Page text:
Author: Notmanos
E-mail: notmanos at yahoo dot com
Rating: R
Disclaimer:  The characters of Angel are owned by 20th Century Fox and Mutant Enemy; the character of Wolverine is also owned by 20th Century Fox and Marvel Comics.  No copyright infringement is intended. I'm not making any money off of this, but if you'd like to be a patron of the arts, I won't object. ;-)  Oh, and Bob and his bunch are all mine - keep your hands off! 
Summary:  A series of brutal killings in London has Logan searching for a supernatural source - but
the truth might be more bizarre.  Meanwhile, almost everyone who escaped from the base at Mirror
Lake is being plagued by nightmares, and Scott attempts to hunt down Bob.
NotesTakes place shortly after "X2" and immediately after "Floodland".



London, England


“This is so retarded,” Katy complained, flicking her cigarette butt towards the nearest tombstone.

“Would you please not use that word,” Rajiv griped, giving her a dirty look.  His first cousin was retarded, and he was highly sensitive about it.

Katy sighed and rolled her eyes, shoulders sagging as she crossed her arms aggressively over her chest. “Fine, whatever. Why are we doing this Harry Potter shit anyways?”

“It was your idea in the first place, remember?” Adrian countered, laying out a blanket on the ground before the most recent grave.

“I thought this was more like Alistair Crowley shit,” Clark said, lighting the first candle.

Glenn chuckled under his breath, and slid his backpack to the ground, where it landed with a dull and heavy thud. “You’re all a buncha pussies.”

“Ooh, mister high and mighty over here’s gonna go up his own arse again,” Katy chided. “Who has the torches?”

There were some weak laughs as Glenn and Katy got into one of their usual bitchfests, but Asha stood on the sidelines, ignoring them and wondering if this was such a good idea. Glenn and Katy were both popular, in a relationship with more twists and turns than the M-1, and she knew she was only here because she - in some moment of temporary insanity - gave Katy a ride home after she and Glenn had an explosive argument in the school car park. Asha had just transferred from her old school in Yorkshire three months before, and still hardly knew anyone; she also didn’t know that Glenn and Katy broke up and got back together on a bi-weekly basis. Glenn was the star footballer who planned to carry it on to the professional level, and Katy … well, Katy was pretty. If she had any other function besides looking glamorous - which, admittedly, did seem to be a full time job - it wasn’t immediately obvious.

Asha was sucked into the popular clique vortex on the coattails of Katy’s pity, and she knew it. Every pretty girl had to have a fat and homely friend who was known for her “great personality”, and Asha knew she was it. Katy never hung around people who weren’t wealthy, chinless wonders, connected somehow, or also pretty, and she knew she didn’t fit that bill. She was just the new, weird girl, the one with two recently dead parents, who lived with her dotty old Aunt Elspeth and her pet parrot in a second floor walk up, who was only known for being really quiet, and reading weird books.

One of those weird books that Glenn had just pulled out of his backpack.

When the kids asked about how her parents died, she always stuck to the official story, which was “car accident”. But she didn’t understand it, as they almost never commuted together, and she was sure her mother had actually caught a ride to work that day with her friend Raina. It was Auntie Els (as she called her) who spilled the beans one day, forgetting the lie she was supposed to tell her. “Some bastards blew them up, sweetie,” she said almost dismissively, pouring fragrant chamomile tea into her slightly chipped china cups. “In their line of work, it was probably inevitable that some evil mastermind would find a way to get to them all. Two sugars?”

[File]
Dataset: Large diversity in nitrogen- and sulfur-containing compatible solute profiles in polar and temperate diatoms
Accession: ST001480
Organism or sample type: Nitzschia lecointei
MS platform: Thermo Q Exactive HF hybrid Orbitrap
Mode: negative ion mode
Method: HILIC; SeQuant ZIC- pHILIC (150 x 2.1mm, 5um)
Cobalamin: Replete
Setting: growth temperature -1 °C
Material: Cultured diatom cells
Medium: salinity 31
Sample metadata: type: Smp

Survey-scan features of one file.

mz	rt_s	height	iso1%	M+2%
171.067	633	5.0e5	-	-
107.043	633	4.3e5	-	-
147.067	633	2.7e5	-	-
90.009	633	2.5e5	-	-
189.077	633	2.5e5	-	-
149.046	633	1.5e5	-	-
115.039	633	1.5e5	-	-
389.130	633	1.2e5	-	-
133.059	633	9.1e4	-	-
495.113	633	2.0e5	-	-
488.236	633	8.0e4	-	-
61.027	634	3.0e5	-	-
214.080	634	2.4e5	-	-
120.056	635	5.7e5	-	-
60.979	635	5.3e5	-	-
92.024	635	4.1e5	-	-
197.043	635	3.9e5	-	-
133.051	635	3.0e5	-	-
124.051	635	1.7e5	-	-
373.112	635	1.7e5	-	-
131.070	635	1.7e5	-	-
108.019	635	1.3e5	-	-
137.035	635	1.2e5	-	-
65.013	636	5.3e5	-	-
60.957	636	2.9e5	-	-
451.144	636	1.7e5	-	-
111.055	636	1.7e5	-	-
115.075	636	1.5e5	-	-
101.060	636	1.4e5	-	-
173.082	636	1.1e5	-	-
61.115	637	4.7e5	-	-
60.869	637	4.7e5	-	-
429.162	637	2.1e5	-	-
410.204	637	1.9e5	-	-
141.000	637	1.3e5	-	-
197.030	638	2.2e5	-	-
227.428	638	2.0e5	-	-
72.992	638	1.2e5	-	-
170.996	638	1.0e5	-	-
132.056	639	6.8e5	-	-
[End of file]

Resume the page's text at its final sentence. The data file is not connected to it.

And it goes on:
What were her parents? According to them, they worked for the government, but according to Auntie Els, they were something called “Watchers”. “Think of them as supernatural police, in a way,” Els told her, perfectly serious. “I used to be one too, but then, uh … oh dear, I can’t remember. Well, something went wrong, and I was no longer able to function as an … oh, what was the word? Agent? No, but close enough. I wish I could remember what it was, but I don’t anymore. Still, they didn’t want you to get involved with it. They felt it was becoming too dangerous, and rightfully so, I may add. They should have gotten out themselves.”

This was Auntie Els talking, so she couldn’t trust her and her eccentric memories, but a web search turned up these weird paranormal pages that claimed to have news about the Watchers headquarters being blown up by these evil minions of some guys, and up to fifty people dying in the blast. But if that were true, why wasn’t it reported on the real news? You’d think an explosion at a major building in the heart of London wouldn’t go unnoticed, even if they were supposed “demon hunters”.

But how could any of this shit be serious? Those same sites that mentioned the explosion also had “news” stories devoted to “demon attacks” and “vampire massacres”, which simply had to be bullshit, no matter what the books her parents had said. Although so much of this world was weird and inexplicable, up to and including the death of her parents.

Her parents, whose locked liquor cabinet actually contained those strange books she found, books about demons (both good and bad - she couldn’t help but think how her scary, aggressively Catholic great Uncle Roger would be devastated to learn demons could be good, and there was a hell of a lot more than one god … if any of it was true, of course … , about rituals and spells (it described witchcraft like it was an actual talent, like some people were more naturally inclined to it, like painting or piano playing), and, in a hidden room inside their library, had enough medieval weaponry - crossbows, swords, boxes of sharpened wooden things that could only be stakes - that it could have been a display in the Tower of London.